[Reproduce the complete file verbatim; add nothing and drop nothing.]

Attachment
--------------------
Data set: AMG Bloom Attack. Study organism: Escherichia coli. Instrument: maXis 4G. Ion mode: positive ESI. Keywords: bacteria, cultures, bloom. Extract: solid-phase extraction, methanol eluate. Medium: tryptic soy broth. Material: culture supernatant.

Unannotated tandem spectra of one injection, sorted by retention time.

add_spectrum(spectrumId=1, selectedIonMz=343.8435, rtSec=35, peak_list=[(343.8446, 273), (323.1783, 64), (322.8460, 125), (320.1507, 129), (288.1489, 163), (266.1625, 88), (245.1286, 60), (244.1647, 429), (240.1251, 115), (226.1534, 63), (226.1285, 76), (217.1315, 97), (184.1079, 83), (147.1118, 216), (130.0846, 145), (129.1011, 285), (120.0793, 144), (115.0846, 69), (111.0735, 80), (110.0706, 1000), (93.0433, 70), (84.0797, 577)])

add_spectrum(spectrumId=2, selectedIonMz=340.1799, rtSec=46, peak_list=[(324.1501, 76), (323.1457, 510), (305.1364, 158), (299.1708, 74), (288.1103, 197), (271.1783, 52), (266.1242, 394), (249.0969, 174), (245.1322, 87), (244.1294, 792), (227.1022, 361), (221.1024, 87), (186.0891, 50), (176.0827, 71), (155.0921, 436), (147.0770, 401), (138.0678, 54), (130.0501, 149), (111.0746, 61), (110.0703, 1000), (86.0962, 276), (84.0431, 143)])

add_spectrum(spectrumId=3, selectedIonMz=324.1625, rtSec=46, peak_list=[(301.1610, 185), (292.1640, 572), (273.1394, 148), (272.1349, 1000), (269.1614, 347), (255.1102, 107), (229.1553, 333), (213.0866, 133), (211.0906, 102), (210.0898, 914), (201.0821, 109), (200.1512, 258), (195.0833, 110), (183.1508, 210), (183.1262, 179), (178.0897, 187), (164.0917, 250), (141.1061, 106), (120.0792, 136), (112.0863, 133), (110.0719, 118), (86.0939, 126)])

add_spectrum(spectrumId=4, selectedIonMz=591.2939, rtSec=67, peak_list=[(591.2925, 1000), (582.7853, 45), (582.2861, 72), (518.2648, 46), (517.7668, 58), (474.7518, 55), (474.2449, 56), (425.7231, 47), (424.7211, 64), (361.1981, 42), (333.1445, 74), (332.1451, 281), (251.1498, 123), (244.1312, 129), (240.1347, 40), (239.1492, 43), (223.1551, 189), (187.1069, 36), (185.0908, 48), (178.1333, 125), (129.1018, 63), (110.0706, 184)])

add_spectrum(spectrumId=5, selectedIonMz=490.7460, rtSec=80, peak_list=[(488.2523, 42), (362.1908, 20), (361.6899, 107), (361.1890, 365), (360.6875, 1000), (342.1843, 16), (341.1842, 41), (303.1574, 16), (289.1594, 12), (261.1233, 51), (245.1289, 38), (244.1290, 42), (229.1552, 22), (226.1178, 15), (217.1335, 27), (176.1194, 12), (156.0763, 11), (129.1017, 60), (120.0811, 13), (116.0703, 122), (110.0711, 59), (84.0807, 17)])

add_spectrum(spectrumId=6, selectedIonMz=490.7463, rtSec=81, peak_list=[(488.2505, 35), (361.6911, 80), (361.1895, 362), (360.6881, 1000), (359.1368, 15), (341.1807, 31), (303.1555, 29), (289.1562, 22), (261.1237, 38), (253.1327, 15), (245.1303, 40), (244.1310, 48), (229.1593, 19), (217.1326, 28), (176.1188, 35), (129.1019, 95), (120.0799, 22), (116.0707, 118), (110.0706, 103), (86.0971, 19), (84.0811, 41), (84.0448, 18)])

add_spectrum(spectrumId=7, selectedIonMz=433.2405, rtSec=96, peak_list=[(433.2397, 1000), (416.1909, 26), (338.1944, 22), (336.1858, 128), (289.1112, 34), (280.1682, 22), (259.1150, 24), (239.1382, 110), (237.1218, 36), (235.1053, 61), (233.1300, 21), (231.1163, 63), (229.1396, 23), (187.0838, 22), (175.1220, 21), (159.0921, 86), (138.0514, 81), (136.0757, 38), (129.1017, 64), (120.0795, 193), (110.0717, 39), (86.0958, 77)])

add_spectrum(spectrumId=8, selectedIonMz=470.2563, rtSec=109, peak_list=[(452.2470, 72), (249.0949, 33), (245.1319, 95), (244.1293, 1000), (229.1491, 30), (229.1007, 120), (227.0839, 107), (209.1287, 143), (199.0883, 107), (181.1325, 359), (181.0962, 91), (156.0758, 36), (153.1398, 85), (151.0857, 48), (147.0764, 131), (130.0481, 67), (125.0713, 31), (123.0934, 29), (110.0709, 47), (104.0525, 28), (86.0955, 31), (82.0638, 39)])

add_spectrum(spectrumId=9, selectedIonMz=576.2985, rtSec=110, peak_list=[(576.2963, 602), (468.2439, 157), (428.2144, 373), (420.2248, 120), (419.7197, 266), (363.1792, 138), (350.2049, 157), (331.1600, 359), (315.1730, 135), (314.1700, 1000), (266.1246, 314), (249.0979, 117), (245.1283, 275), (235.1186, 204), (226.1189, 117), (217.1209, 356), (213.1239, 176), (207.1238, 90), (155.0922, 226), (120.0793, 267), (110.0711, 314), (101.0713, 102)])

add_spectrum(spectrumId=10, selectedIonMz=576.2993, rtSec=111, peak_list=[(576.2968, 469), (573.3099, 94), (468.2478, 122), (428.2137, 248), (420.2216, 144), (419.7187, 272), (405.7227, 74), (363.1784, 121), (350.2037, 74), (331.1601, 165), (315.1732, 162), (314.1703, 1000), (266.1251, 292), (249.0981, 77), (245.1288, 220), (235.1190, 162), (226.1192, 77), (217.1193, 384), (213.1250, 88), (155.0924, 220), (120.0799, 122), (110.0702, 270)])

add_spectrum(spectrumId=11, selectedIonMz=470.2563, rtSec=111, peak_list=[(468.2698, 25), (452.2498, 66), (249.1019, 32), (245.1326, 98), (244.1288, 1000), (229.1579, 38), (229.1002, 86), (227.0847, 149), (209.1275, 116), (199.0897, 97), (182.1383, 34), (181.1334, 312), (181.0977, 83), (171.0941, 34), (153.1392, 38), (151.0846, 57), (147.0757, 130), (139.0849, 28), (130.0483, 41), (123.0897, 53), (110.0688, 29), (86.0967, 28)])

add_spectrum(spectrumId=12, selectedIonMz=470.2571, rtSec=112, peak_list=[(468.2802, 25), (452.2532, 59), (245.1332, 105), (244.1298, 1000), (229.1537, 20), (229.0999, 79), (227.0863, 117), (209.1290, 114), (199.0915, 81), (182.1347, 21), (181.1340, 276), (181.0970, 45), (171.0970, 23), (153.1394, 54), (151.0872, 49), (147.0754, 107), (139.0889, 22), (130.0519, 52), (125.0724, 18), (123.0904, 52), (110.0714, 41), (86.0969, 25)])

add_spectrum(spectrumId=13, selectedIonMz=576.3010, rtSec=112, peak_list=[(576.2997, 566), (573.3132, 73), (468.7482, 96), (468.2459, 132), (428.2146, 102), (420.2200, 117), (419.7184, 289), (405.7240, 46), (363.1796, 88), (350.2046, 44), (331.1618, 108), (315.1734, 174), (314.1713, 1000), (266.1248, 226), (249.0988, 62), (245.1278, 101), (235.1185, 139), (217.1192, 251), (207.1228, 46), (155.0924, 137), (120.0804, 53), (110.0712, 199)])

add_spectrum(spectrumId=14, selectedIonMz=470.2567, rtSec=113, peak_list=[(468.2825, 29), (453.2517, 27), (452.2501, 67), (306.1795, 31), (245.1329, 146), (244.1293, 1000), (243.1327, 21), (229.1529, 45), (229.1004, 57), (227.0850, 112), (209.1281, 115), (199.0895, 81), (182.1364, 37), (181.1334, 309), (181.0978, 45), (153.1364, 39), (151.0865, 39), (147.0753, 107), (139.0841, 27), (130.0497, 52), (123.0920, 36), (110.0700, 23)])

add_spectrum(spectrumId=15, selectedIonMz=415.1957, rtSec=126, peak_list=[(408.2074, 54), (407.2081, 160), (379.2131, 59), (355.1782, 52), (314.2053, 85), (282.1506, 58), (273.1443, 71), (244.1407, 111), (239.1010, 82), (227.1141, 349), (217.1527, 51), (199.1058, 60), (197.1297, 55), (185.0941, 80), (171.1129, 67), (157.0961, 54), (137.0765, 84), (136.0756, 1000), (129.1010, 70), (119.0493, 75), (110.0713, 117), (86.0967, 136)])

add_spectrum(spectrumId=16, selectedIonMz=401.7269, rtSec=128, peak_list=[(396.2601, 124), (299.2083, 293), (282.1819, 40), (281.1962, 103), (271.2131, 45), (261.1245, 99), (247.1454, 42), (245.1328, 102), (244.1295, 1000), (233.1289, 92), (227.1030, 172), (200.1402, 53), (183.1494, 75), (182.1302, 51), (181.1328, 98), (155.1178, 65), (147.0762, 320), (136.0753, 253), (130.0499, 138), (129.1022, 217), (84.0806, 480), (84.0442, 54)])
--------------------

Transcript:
Data set: AMG Bloom Attack. Study organism: Escherichia coli. Instrument: maXis 4G. Ion mode: positive ESI. Keywords: bacteria, cultures, bloom. Extract: solid-phase extraction, methanol eluate. Medium: tryptic soy broth. Material: culture supernatant.

Unannotated tandem spectra of one injection, sorted by retention time.

add_spectrum(spectrumId=1, selectedIonMz=343.8435, rtSec=35, peak_list=[(343.8446, 273), (323.1783, 64), (322.8460, 125), (320.1507, 129), (288.1489, 163), (266.1625, 88), (245.1286, 60), (244.1647, 429), (240.1251, 115), (226.1534, 63), (226.1285, 76), (217.1315, 97), (184.1079, 83), (147.1118, 216), (130.0846, 145), (129.1011, 285), (120.0793, 144), (115.0846, 69), (111.0735, 80), (110.0706, 1000), (93.0433, 70), (84.0797, 577)])

add_spectrum(spectrumId=2, selectedIonMz=340.1799, rtSec=46, peak_list=[(324.1501, 76), (323.1457, 510), (305.1364, 158), (299.1708, 74), (288.1103, 197), (271.1783, 52), (266.1242, 394), (249.0969, 174), (245.1322, 87), (244.1294, 792), (227.1022, 361), (221.1024, 87), (186.0891, 50), (176.0827, 71), (155.0921, 436), (147.0770, 401), (138.0678, 54), (130.0501, 149), (111.0746, 61), (110.0703, 1000), (86.0962, 276), (84.0431, 143)])

add_spectrum(spectrumId=3, selectedIonMz=324.1625, rtSec=46, peak_list=[(301.1610, 185), (292.1640, 572), (273.1394, 148), (272.1349, 1000), (269.1614, 347), (255.1102, 107), (229.1553, 333), (213.0866, 133), (211.0906, 102), (210.0898, 914), (201.0821, 109), (200.1512, 258), (195.0833, 110), (183.1508, 210), (183.1262, 179), (178.0897, 187), (164.0917, 250), (141.1061, 106), (120.0792, 136), (112.0863, 133), (110.0719, 118), (86.0939, 126)])

add_spectrum(spectrumId=4, selectedIonMz=591.2939, rtSec=67, peak_list=[(591.2925, 1000), (582.7853, 45), (582.2861, 72), (518.2648, 46), (517.7668, 58), (474.7518, 55), (474.2449, 56), (425.7231, 47), (424.7211, 64), (361.1981, 42), (333.1445, 74), (332.1451, 281), (251.1498, 123), (244.1312, 129), (240.1347, 40), (239.1492, 43), (223.1551, 189), (187.1069, 36), (185.0908, 48), (178.1333, 125), (129.1018, 63), (110.0706, 184)])

add_spectrum(spectrumId=5, selectedIonMz=490.7460, rtSec=80, peak_list=[(488.2523, 42), (362.1908, 20), (361.6899, 107), (361.1890, 365), (360.6875, 1000), (342.1843, 16), (341.1842, 41), (303.1574, 16), (289.1594, 12), (261.1233, 51), (245.1289, 38), (244.1290, 42), (229.1552, 22), (226.1178, 15), (217.1335, 27), (176.1194, 12), (156.0763, 11), (129.1017, 60), (120.0811, 13), (116.0703, 122), (110.0711, 59), (84.0807, 17)])

add_spectrum(spectrumId=6, selectedIonMz=490.7463, rtSec=81, peak_list=[(488.2505, 35), (361.6911, 80), (361.1895, 362), (360.6881, 1000), (359.1368, 15), (341.1807, 31), (303.1555, 29), (289.1562, 22), (261.1237, 38), (253.1327, 15), (245.1303, 40), (244.1310, 48), (229.1593, 19), (217.1326, 28), (176.1188, 35), (129.1019, 95), (120.0799, 22), (116.0707, 118), (110.0706, 103), (86.0971, 19), (84.0811, 41), (84.0448, 18)])

add_spectrum(spectrumId=7, selectedIonMz=433.2405, rtSec=96, peak_list=[(433.2397, 1000), (416.1909, 26), (338.1944, 22), (336.1858, 128), (289.1112, 34), (280.1682, 22), (259.1150, 24), (239.1382, 110), (237.1218, 36), (235.1053, 61), (233.1300, 21), (231.1163, 63), (229.1396, 23), (187.0838, 22), (175.1220, 21), (159.0921, 86), (138.0514, 81), (136.0757, 38), (129.1017, 64), (120.0795, 193), (110.0717, 39), (86.0958, 77)])

add_spectrum(spectrumId=8, selectedIonMz=470.2563, rtSec=109, peak_list=[(452.2470, 72), (249.0949, 33), (245.1319, 95), (244.1293, 1000), (229.1491, 30), (229.1007, 120), (227.0839, 107), (209.1287, 143), (199.0883, 107), (181.1325, 359), (181.0962, 91), (156.0758, 36), (153.1398, 85), (151.0857, 48), (147.0764, 131), (130.0481, 67), (125.0713, 31), (123.0934, 29), (110.0709, 47), (104.0525, 28), (86.0955, 31), (82.0638, 39)])

add_spectrum(spectrumId=9, selectedIonMz=576.2985, rtSec=110, peak_list=[(576.2963, 602), (468.2439, 157), (428.2144, 373), (420.2248, 120), (419.7197, 266), (363.1792, 138), (350.2049, 157), (331.1600, 359), (315.1730, 135), (314.1700, 1000), (266.1246, 314), (249.0979, 117), (245.1283, 275), (235.1186, 204), (226.1189, 117), (217.1209, 356), (213.1239, 176), (207.1238, 90), (155.0922, 226), (120.0793, 267), (110.0711, 314), (101.0713, 102)])

add_spectrum(spectrumId=10, selectedIonMz=576.2993, rtSec=111, peak_list=[(576.2968, 469), (573.3099, 94), (468.2478, 122), (428.2137, 248), (420.2216, 144), (419.7187, 272), (405.7227, 74), (363.1784, 121), (350.2037, 74), (331.1601, 165), (315.1732, 162), (314.1703, 1000), (266.1251, 292), (249.0981, 77), (245.1288, 220), (235.1190, 162), (226.1192, 77), (217.1193, 384), (213.1250, 88), (155.0924, 220), (120.0799, 122), (110.0702, 270)])

add_spectrum(spectrumId=11, selectedIonMz=470.2563, rtSec=111, peak_list=[(468.2698, 25), (452.2498, 66), (249.1019, 32), (245.1326, 98), (244.1288, 1000), (229.1579, 38), (229.1002, 86), (227.0847, 149), (209.1275, 116), (199.0897, 97), (182.1383, 34), (181.1334, 312), (181.0977, 83), (171.0941, 34), (153.1392, 38), (151.0846, 57), (147.0757, 130), (139.0849, 28), (130.0483, 41), (123.0897, 53), (110.0688, 29), (86.0967, 28)])

add_spectrum(spectrumId=12, selectedIonMz=470.2571, rtSec=112, peak_list=[(468.2802, 25), (452.2532, 59), (245.1332, 105), (244.1298, 1000), (229.1537, 20), (229.0999, 79), (227.0863, 117), (209.1290, 114), (199.0915, 81), (182.1347, 21), (181.1340, 276), (181.0970, 45), (171.0970, 23), (153.1394, 54), (151.0872, 49), (147.0754, 107), (139.0889, 22), (130.0519, 52), (125.0724, 18), (123.0904, 52), (110.0714, 41), (86.0969, 25)])

add_spectrum(spectrumId=13, selectedIonMz=576.3010, rtSec=112, peak_list=[(576.2997, 566), (573.3132, 73), (468.7482, 96), (468.2459, 132), (428.2146, 102), (420.2200, 117), (419.7184, 289), (405.7240, 46), (363.1796, 88), (350.2046, 44), (331.1618, 108), (315.1734, 174), (314.1713, 1000), (266.1248, 226), (249.0988, 62), (245.1278, 101), (235.1185, 139), (217.1192, 251), (207.1228, 46), (155.0924, 137), (120.0804, 53), (110.0712, 199)])

add_spectrum(spectrumId=14, selectedIonMz=470.2567, rtSec=113, peak_list=[(468.2825, 29), (453.2517, 27), (452.2501, 67), (306.1795, 31), (245.1329, 146), (244.1293, 1000), (243.1327, 21), (229.1529, 45), (229.1004, 57), (227.0850, 112), (209.1281, 115), (199.0895, 81), (182.1364, 37), (181.1334, 309), (181.0978, 45), (153.1364, 39), (151.0865, 39), (147.0753, 107), (139.0841, 27), (130.0497, 52), (123.0920, 36), (110.0700, 23)])

add_spectrum(spectrumId=15, selectedIonMz=415.1957, rtSec=126, peak_list=[(408.2074, 54), (407.2081, 160), (379.2131, 59), (355.1782, 52), (314.2053, 85), (282.1506, 58), (273.1443, 71), (244.1407, 111), (239.1010, 82), (227.1141, 349), (217.1527, 51), (199.1058, 60), (197.1297, 55), (185.0941, 80), (171.1129, 67), (157.0961, 54), (137.0765, 84), (136.0756, 1000), (129.1010, 70), (119.0493, 75), (110.0713, 117), (86.0967, 136)])

add_spectrum(spectrumId=16, selectedIonMz=401.7269, rtSec=128, peak_list=[(396.2601, 124), (299.2083, 293), (282.1819, 40), (281.1962, 103), (271.2131, 45), (261.1245, 99), (247.1454, 42), (245.1328, 102), (244.1295, 1000), (233.1289, 92), (227.1030, 172), (200.1402, 53), (183.1494, 75), (182.1302, 51), (181.1328, 98), (155.1178, 65), (147.0762, 320), (136.0753, 253), (130.0499, 138), (129.1022, 217), (84.0806, 480), (84.0442, 54)])